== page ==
fig5a   fig5b

Figure 5. IR spectra of the initial powders (a) and the coatings on the silicon plates covered with gold (b) for PNBI (1), SPNBI-I,VI (2), SPNBI-I,VI-4.7%К (3), SPNBI-I,VI-2.5%Са (4), and SPNBI-I,VI-1.5%Zn (5). The metal contents are presented in wt %.

In the case of SPNBI bearing metal atoms, desulfonation occurs owing to the residual unsubstituted sulfo groups, which, as it was already mentioned, can remain in the solid salt forms. Note that the intensity of the band at 1045 cm–1 changes in the following series: SPNBI > SPNBI-Са » SPNBI-Zn > SPNBI-K. It cannot be excluded that desulfonation is a reason for the observed difference in the rate of film thickening in the case of PNBI, SPNBI and its metal derivatives during electron beam dispersion. Presumably, under action of an electron beam, the sample undergoes cross-linking and, as a consequence, the amount of the polymer, which converts to the gas phase, reduces; this is reflected in essentially differing thicknesses of the films at the same dispersion times.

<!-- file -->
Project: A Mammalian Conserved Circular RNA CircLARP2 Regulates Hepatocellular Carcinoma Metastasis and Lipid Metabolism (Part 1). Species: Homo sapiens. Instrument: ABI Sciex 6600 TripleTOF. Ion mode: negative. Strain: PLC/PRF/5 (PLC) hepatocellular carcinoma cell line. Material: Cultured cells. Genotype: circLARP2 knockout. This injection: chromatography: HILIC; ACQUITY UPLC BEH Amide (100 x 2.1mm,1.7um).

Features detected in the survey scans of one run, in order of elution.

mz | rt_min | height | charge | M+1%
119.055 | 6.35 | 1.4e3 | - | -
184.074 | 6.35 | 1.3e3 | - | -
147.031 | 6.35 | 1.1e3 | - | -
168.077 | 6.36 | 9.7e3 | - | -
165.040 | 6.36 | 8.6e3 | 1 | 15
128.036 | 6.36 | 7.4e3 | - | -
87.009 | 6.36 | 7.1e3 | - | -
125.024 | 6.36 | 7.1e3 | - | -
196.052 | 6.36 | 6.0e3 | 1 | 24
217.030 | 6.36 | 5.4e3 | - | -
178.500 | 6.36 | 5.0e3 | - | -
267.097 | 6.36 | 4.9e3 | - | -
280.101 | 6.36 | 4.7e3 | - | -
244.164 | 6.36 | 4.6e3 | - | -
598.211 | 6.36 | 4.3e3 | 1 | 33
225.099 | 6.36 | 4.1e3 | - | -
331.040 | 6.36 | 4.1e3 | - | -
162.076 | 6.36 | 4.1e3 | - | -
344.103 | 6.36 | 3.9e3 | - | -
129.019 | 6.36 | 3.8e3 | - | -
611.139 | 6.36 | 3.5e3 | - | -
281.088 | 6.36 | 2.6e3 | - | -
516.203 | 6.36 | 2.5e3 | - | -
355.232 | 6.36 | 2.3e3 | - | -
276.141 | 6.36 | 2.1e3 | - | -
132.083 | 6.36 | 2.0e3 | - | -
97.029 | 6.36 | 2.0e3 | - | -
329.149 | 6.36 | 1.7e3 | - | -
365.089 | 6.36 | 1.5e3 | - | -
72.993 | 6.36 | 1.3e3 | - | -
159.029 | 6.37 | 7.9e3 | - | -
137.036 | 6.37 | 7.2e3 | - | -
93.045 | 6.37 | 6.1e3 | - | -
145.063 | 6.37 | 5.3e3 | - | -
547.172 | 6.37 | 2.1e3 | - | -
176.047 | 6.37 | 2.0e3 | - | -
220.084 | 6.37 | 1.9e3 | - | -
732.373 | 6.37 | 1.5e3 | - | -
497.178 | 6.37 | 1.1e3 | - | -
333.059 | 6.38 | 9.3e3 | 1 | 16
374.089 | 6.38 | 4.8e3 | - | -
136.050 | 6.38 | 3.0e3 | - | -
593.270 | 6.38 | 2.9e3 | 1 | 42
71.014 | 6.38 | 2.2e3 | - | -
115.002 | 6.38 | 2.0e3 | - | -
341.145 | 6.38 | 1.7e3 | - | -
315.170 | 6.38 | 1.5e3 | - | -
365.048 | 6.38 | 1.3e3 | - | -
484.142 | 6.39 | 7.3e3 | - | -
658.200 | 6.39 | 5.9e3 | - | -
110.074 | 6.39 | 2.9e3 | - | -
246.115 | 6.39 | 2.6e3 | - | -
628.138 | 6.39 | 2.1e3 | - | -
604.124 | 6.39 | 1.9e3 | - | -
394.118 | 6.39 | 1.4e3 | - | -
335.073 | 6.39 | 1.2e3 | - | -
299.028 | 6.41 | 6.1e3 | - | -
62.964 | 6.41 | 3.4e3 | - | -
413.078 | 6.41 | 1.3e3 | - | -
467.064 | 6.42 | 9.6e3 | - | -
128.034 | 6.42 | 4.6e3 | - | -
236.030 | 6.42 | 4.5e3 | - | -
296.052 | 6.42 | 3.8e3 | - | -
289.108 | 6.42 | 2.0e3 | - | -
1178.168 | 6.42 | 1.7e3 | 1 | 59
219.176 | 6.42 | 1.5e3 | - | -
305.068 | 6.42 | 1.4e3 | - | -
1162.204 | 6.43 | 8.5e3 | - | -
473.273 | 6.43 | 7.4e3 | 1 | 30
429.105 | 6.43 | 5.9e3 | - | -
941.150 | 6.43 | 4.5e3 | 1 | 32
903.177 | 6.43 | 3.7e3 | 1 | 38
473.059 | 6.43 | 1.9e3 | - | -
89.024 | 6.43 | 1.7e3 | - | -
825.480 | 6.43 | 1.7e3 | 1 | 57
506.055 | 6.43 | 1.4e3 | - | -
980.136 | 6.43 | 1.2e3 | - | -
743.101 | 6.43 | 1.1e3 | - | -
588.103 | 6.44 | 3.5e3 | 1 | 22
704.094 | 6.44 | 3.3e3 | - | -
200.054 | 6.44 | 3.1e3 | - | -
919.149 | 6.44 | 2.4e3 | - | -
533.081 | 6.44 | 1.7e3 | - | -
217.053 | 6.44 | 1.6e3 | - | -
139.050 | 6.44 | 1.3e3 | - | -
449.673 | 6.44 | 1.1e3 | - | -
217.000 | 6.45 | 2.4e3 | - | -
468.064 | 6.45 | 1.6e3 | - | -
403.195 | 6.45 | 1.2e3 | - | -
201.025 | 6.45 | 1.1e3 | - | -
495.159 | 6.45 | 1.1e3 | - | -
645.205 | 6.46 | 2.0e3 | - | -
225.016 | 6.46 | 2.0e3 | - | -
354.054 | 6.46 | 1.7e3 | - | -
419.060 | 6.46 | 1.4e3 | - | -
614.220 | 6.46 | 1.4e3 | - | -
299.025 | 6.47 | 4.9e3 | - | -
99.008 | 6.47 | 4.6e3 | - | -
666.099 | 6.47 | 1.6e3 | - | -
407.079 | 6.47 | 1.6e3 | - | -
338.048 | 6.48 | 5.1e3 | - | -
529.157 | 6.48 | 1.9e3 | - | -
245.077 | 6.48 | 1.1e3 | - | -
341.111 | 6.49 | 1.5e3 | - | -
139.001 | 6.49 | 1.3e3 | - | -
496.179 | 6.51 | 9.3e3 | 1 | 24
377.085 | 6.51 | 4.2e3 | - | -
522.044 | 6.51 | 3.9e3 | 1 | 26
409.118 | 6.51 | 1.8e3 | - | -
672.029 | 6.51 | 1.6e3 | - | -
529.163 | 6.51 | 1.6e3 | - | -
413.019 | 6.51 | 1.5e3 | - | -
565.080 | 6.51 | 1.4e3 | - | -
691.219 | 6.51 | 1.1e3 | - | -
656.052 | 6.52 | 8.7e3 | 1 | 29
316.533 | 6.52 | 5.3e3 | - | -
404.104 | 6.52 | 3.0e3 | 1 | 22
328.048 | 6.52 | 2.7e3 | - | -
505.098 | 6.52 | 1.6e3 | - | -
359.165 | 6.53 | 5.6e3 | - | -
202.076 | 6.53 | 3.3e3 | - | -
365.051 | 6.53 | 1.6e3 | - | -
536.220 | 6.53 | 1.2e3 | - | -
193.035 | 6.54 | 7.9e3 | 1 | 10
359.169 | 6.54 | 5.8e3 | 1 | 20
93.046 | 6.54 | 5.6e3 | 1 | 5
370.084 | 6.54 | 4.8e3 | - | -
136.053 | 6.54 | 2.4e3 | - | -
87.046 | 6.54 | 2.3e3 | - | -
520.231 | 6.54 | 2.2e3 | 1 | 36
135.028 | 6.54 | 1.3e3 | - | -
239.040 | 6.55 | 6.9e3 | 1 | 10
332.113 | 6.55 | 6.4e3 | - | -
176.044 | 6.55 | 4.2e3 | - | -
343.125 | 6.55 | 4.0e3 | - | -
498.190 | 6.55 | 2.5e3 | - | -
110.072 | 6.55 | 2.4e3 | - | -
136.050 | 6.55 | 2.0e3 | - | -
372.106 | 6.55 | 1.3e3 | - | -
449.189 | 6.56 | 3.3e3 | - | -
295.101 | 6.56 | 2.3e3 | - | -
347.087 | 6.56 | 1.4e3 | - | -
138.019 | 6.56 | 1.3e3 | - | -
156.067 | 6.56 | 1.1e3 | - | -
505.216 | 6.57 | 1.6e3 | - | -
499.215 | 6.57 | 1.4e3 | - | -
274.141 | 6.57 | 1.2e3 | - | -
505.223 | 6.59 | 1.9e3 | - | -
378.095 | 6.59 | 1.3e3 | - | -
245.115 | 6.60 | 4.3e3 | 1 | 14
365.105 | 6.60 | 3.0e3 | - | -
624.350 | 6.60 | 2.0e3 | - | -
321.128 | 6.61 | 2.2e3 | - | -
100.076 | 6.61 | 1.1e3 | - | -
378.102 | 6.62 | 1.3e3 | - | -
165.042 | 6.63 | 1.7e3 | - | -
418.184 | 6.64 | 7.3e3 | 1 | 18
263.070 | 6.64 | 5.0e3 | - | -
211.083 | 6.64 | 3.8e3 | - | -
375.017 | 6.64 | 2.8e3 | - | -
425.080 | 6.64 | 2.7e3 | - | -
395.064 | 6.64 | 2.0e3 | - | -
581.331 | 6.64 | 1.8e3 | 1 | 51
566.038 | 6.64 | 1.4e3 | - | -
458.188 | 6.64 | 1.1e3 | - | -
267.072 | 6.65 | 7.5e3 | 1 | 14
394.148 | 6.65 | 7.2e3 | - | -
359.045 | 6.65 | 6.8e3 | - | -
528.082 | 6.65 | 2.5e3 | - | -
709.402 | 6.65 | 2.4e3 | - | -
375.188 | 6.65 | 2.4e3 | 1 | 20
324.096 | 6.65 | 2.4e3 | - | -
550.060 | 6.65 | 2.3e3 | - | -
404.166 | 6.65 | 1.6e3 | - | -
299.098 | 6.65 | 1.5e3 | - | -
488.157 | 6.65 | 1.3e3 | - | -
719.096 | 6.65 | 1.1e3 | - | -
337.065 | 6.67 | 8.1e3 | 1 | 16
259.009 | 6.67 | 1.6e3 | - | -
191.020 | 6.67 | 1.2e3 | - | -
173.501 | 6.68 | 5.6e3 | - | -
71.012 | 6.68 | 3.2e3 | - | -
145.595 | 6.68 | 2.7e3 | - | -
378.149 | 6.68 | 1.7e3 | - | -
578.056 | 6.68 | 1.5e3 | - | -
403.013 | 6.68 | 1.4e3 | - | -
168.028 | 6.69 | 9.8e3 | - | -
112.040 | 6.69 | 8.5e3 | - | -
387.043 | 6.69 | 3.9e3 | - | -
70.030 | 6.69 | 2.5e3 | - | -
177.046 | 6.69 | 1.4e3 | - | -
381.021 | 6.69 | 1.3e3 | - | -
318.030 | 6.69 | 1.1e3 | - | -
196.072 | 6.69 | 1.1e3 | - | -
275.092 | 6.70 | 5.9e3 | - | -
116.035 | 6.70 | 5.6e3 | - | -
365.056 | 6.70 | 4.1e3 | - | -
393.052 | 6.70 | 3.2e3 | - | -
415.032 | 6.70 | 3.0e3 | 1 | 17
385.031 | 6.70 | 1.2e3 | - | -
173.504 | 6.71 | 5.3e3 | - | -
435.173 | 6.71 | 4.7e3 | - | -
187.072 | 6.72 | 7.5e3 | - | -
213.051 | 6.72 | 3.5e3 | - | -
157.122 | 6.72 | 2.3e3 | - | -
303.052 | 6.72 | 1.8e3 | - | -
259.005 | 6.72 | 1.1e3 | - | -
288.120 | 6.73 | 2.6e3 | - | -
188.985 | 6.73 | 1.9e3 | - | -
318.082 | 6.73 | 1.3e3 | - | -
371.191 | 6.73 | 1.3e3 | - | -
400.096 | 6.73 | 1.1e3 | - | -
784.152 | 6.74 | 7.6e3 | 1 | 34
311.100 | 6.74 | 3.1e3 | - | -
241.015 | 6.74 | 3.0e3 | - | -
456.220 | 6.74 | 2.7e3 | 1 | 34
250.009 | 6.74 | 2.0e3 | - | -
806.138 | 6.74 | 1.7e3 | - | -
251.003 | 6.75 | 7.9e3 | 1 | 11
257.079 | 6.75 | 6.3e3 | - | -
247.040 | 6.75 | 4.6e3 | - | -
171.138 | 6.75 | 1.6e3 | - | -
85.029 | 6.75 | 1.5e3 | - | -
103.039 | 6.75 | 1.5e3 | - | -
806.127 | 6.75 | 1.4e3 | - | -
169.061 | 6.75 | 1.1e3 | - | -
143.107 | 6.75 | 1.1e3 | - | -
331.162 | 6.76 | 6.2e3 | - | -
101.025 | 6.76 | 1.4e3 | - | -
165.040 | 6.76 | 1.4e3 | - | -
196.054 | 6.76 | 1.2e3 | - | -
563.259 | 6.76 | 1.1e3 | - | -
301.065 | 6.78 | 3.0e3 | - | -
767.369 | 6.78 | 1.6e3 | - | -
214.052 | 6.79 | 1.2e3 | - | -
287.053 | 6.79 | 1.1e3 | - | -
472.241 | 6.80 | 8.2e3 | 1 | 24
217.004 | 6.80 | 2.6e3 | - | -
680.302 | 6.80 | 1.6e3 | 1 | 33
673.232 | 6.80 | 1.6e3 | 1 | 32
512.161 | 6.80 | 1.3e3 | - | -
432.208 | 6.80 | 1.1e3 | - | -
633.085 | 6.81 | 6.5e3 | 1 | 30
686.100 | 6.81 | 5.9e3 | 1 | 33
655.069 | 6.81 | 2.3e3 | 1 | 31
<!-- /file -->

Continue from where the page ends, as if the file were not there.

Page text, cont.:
We also measured the electrical conductivity of the applied coatings depending on the metal introduced into the polymer. The surface resistances of the coatings were measured on the substrates from single-crystalline silicon by double-probe method on an alternate current using an E7-20 LCR meter (Belarus) at the frequency of 1 kHz; the signal amplitude composed 1 V. The maximum value of the measured resistance was 10 GO. The distance between the probes on the surface was 4 mm. The measurements were carried out under ambient conditions. The conductivity of the coatings was estimated by the value of surface resistance. Table 4 lists the values of the surface resistance in gigaohms per square (GO/).

Table 4. Surface resistance of the film samples of PNBI, SPNBI, and their salts

Coating composition






Resistance, GO/






a the metal content is presented in wt %.

As it follows from Table 4, the highest conductivity is characteristic for the coating based on SPNBI-Zn and the lowest one—for the coating based on SPNBI-K.